Friday, February 5, 2010

Al Pierce

At the Stocks' Park yesterday afternoon, the Black Stockings defeated the Independents-both strong colored clubs-by a score of 18 to 14. Al Pierce did not strive with the brilliancy of a Wright at short.
-St. Louis Globe-Democrat, July 29, 1876

Al Pierce, I believe, was playing with the Independents and most likely was the club's manager as well. He's a rather interesting gentleman who was an outstanding athlete and had the reputation as a successful gambler. It's unique that the Globe would mention him by name, regardless of the derogatory nature of the reference.

I think it says something about his status in the community that he's mentioned in a newspaper which, to a great extent, ignored black baseball and black athletes. The reference to Pierce, without any other information other than that he was playing short, leads one to believe that he was well-known in St. Louis.

Edit: Brilliant reader James Brunson corrected me in the comments. Pierce was playing for the Black Stockings. The Independents were a Kansas City club. Much thanks to James. And, again, I make no apologies for stealing Joe Posnanski's shtick (but I like to credit him because he's the best baseball writer in the business).


james e. brunson said...


Albert Pierce played with the Black Stockings of St. Louis; the Independents were a colored club out of Kansas City (The Blue Stockings played them as well).

Pierce was also a jockey and famed bicyclist: he appeared in tournaments on the east coast, and in England. Of course, the infamous gambling episode was linked to the White Stockings-St. Louis Brown Stockings games, where he served as the Browns team mascot.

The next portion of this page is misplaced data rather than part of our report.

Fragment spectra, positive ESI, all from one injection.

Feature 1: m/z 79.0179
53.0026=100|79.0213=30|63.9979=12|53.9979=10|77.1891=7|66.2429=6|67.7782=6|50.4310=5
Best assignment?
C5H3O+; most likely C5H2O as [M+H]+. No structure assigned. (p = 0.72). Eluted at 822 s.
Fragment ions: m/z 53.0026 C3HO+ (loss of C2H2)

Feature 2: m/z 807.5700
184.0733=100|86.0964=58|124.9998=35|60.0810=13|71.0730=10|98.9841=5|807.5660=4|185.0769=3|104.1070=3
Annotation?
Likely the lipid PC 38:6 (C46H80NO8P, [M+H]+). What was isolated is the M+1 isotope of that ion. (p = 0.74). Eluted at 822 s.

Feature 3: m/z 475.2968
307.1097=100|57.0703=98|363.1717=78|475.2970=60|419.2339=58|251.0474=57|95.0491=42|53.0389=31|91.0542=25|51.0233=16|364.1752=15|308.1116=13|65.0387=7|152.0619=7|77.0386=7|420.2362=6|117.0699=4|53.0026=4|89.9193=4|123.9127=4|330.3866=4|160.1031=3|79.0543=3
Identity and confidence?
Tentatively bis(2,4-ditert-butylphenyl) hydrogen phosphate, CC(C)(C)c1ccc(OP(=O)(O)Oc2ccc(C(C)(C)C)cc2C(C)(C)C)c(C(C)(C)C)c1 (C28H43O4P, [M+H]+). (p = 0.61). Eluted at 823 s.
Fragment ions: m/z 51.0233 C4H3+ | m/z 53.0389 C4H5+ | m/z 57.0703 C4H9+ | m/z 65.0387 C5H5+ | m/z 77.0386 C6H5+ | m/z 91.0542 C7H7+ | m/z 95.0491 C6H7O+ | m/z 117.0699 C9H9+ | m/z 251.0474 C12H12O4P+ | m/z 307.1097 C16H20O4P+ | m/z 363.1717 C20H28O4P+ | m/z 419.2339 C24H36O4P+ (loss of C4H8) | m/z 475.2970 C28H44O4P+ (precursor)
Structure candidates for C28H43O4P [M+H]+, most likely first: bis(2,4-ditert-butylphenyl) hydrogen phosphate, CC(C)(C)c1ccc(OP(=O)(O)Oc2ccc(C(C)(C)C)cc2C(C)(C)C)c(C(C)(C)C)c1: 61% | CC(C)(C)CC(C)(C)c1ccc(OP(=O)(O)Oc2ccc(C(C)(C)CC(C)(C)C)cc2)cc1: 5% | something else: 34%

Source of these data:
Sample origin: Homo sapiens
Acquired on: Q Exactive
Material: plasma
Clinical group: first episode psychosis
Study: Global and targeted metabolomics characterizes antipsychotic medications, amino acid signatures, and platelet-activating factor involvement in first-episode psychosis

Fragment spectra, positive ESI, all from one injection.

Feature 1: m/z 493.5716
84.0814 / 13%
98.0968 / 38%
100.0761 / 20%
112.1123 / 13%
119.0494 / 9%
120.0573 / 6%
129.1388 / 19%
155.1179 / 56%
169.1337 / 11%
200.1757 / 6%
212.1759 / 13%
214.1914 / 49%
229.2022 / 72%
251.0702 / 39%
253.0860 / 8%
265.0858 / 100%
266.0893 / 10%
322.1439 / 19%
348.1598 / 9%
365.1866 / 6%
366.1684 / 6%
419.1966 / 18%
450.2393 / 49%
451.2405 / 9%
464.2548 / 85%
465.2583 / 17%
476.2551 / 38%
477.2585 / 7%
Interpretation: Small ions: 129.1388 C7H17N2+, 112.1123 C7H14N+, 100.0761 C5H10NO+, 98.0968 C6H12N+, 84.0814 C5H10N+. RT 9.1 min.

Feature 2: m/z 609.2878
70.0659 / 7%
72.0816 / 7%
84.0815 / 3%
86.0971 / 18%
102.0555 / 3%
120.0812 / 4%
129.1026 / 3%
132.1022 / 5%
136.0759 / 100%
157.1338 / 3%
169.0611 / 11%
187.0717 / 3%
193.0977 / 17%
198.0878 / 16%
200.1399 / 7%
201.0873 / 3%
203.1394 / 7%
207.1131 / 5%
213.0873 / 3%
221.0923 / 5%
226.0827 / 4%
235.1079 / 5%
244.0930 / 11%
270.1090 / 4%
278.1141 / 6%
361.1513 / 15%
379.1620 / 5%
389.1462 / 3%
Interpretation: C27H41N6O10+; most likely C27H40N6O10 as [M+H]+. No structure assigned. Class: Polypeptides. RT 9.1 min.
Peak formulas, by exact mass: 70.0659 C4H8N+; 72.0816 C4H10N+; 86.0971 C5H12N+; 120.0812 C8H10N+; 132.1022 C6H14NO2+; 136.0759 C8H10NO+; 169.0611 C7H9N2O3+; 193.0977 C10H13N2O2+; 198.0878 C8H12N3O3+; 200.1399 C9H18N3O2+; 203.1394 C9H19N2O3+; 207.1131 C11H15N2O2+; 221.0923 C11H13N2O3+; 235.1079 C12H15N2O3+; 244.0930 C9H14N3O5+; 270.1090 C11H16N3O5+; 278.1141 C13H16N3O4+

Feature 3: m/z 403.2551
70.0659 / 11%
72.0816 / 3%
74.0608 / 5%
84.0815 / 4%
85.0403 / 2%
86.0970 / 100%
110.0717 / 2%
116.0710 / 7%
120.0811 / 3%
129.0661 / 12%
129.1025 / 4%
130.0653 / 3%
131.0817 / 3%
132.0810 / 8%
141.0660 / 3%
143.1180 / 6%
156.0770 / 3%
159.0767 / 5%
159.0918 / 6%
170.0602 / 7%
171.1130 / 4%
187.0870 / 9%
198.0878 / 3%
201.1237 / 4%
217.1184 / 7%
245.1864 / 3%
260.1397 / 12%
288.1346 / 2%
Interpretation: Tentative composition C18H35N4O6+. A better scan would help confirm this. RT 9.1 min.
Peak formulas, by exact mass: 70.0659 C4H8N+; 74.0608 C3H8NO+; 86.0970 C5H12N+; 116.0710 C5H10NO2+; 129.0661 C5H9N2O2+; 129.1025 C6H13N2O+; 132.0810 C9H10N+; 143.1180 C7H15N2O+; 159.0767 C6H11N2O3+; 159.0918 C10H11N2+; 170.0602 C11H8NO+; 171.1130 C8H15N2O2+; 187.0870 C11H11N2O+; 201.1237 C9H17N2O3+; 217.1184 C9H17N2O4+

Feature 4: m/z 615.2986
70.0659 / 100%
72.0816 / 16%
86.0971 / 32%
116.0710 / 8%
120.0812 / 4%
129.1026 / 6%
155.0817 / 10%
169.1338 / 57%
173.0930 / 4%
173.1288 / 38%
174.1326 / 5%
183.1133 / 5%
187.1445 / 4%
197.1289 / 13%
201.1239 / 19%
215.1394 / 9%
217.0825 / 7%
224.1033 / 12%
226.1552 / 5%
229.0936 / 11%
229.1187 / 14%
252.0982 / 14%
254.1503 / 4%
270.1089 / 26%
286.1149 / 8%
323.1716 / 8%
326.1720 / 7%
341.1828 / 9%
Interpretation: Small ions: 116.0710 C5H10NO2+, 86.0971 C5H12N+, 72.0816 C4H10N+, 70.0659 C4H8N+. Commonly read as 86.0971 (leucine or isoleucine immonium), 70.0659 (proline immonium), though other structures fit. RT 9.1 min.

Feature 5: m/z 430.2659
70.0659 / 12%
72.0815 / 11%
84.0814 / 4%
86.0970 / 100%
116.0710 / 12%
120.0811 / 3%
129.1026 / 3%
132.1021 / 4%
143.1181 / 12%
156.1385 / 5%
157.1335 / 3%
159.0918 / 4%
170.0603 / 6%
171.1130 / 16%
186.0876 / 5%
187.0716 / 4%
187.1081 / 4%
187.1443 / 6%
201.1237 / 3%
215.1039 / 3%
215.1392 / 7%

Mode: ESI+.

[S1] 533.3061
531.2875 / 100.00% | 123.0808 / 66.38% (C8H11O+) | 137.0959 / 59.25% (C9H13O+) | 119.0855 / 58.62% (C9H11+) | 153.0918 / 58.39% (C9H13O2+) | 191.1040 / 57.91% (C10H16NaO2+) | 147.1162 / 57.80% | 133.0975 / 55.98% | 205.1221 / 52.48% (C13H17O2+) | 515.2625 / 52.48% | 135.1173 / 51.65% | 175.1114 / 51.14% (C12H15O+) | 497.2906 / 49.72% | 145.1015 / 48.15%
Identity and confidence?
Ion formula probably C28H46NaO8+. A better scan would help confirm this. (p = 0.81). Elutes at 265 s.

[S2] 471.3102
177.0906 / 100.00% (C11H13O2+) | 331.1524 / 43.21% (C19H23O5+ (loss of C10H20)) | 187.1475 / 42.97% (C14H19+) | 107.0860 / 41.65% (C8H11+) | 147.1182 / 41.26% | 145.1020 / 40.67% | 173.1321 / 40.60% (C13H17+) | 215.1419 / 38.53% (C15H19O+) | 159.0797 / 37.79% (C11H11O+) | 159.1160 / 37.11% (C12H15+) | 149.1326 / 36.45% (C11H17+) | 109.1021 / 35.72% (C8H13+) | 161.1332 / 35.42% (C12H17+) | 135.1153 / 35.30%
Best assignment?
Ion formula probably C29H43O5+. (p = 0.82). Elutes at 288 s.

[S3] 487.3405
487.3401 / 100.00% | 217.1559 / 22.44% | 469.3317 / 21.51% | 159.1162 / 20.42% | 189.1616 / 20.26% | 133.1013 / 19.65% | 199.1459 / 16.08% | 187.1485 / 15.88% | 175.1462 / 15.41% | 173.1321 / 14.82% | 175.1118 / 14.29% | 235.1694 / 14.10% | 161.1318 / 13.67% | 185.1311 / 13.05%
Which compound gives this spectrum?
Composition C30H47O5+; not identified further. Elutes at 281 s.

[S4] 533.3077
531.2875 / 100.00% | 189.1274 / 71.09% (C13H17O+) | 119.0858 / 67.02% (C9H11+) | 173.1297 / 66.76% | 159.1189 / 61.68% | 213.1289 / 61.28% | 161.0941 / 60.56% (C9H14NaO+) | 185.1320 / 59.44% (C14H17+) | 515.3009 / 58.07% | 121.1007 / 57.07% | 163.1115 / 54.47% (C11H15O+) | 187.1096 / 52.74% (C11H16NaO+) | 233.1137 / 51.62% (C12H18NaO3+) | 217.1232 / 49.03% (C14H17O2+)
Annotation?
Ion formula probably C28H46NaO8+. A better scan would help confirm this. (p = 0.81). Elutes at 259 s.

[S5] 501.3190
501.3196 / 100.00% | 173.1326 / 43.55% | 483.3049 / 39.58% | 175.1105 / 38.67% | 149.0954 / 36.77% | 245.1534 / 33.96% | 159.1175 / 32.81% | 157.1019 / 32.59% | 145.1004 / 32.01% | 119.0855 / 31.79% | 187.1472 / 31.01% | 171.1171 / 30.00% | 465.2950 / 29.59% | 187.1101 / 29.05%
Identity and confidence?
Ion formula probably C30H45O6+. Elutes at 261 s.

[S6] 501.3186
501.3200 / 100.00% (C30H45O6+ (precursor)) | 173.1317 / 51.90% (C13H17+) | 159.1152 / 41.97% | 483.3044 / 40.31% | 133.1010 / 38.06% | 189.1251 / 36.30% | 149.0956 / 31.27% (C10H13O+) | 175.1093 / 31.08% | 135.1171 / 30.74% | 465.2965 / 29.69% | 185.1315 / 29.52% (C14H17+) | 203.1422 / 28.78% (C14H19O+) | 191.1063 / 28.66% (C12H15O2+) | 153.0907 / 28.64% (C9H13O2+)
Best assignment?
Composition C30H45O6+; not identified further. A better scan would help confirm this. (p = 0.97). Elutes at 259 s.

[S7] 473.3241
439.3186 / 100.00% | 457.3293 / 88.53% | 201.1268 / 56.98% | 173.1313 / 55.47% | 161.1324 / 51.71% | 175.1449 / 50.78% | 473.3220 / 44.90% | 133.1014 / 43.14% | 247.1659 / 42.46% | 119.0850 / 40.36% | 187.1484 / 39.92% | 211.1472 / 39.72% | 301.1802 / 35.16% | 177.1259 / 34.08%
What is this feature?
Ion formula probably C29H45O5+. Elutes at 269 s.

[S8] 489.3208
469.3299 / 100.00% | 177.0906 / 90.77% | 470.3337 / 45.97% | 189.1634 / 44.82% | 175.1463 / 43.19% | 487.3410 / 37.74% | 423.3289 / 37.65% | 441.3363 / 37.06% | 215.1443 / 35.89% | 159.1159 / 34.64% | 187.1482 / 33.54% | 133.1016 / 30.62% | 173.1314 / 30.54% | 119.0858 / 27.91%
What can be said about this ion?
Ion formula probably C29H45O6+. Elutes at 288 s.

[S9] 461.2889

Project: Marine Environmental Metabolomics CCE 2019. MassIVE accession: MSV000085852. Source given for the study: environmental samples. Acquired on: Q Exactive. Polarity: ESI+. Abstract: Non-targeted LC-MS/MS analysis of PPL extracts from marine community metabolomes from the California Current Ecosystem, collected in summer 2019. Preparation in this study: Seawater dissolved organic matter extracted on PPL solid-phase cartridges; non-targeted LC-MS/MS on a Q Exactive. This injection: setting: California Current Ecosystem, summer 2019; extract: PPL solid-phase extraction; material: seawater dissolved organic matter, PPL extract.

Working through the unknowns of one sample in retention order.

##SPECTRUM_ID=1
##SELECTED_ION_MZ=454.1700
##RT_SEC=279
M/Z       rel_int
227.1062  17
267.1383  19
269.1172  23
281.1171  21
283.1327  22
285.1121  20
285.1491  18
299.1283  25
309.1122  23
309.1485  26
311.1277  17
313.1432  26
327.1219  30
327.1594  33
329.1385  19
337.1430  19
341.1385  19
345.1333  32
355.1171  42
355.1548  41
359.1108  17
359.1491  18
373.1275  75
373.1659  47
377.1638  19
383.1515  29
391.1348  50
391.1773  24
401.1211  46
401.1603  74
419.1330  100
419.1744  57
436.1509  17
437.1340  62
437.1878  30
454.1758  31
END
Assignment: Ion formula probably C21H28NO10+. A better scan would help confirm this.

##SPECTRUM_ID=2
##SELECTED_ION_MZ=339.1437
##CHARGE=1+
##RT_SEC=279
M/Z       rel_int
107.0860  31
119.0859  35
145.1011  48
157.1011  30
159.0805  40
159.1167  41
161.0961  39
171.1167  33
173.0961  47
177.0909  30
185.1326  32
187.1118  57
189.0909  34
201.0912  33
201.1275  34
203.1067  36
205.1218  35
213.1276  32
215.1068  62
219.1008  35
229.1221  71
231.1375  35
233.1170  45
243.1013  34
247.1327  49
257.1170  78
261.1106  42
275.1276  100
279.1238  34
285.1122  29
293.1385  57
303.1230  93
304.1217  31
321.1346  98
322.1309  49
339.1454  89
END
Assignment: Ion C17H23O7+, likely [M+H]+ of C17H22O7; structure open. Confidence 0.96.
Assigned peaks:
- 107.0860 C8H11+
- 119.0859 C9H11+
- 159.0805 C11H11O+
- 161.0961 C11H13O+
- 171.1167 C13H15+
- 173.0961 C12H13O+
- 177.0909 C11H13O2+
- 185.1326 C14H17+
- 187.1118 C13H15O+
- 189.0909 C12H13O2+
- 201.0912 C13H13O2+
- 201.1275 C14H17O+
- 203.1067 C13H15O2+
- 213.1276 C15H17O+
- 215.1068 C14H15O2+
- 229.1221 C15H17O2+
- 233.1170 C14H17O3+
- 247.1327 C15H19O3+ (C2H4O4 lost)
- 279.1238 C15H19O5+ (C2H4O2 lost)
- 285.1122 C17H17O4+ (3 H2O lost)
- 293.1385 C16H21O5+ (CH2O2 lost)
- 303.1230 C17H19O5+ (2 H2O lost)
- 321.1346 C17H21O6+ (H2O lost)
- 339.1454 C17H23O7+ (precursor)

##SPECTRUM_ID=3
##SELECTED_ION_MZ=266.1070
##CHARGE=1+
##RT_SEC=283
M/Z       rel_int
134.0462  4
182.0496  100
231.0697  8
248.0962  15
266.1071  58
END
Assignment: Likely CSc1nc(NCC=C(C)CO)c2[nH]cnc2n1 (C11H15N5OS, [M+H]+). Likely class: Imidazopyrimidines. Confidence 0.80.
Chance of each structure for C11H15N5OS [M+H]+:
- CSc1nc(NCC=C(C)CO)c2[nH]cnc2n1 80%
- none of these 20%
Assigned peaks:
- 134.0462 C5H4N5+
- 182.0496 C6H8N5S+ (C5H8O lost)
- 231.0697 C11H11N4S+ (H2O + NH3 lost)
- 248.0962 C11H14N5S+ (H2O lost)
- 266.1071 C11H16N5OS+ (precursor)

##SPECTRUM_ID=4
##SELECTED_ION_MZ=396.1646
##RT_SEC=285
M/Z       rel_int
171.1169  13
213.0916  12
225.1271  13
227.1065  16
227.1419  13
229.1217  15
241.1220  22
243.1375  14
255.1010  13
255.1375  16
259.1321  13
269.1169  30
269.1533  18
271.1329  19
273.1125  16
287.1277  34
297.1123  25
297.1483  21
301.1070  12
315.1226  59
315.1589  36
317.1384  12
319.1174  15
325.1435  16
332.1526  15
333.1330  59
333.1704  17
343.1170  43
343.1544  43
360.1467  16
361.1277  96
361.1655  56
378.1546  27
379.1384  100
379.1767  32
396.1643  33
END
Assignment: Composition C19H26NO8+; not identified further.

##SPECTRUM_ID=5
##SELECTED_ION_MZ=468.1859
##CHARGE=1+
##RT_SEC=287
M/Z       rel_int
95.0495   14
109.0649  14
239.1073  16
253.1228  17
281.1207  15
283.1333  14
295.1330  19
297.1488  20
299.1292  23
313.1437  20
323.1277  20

Jeffrey Kittel said...

I appreciate the information. From what I had read, I had assumed that he was playing with the Independents. I'll correct things in the post.

As far as the gambling is concerned, are you talking about the games in late 1877?

Thanks again for the input. I'm glad I have readers who are smarter than me. It makes things easier.

james e, brunson said...


During the May 1875 series between the Brown Stockings and White Stockings in St. Louis, the Browns defeated the Whites twice and sent the city into a frenzy.

Pierce, the team mascot, was in attendance. According to newspaper accounts, he won $200 betting on St. Louis pitchers. Following those victories, the press and fans demanded his presence, imbuing him with 'magical' powers.

Later, when they later played the Louisiville club and would have lost had it not been for a rain-out, fans and the press blamed him for not showing up for the game.

It's a good guess that Pierce was on the road with with the colored nine.

By the way, I wouldn't say smarter, my friend; I simply had additional information.

Jeffrey Kittel said...

The gambling stuff is interesting because it goes to the corruption that surrounded the club and eventually destroyed it. Stuff like that is more rare in 1875 than it is in 1876/77. But with the Pierce story, we can see that even at the moment of the club's greatest triumph (the victories over Chicago in May of 1875) and as the Browns become the most popular baseball club in StL, gambling is part of the story. It seems that with every major event in the club's history, there is some sort of gambling angle.

james e. brunson said...


It is certainly a narrative worth developing. Ciao!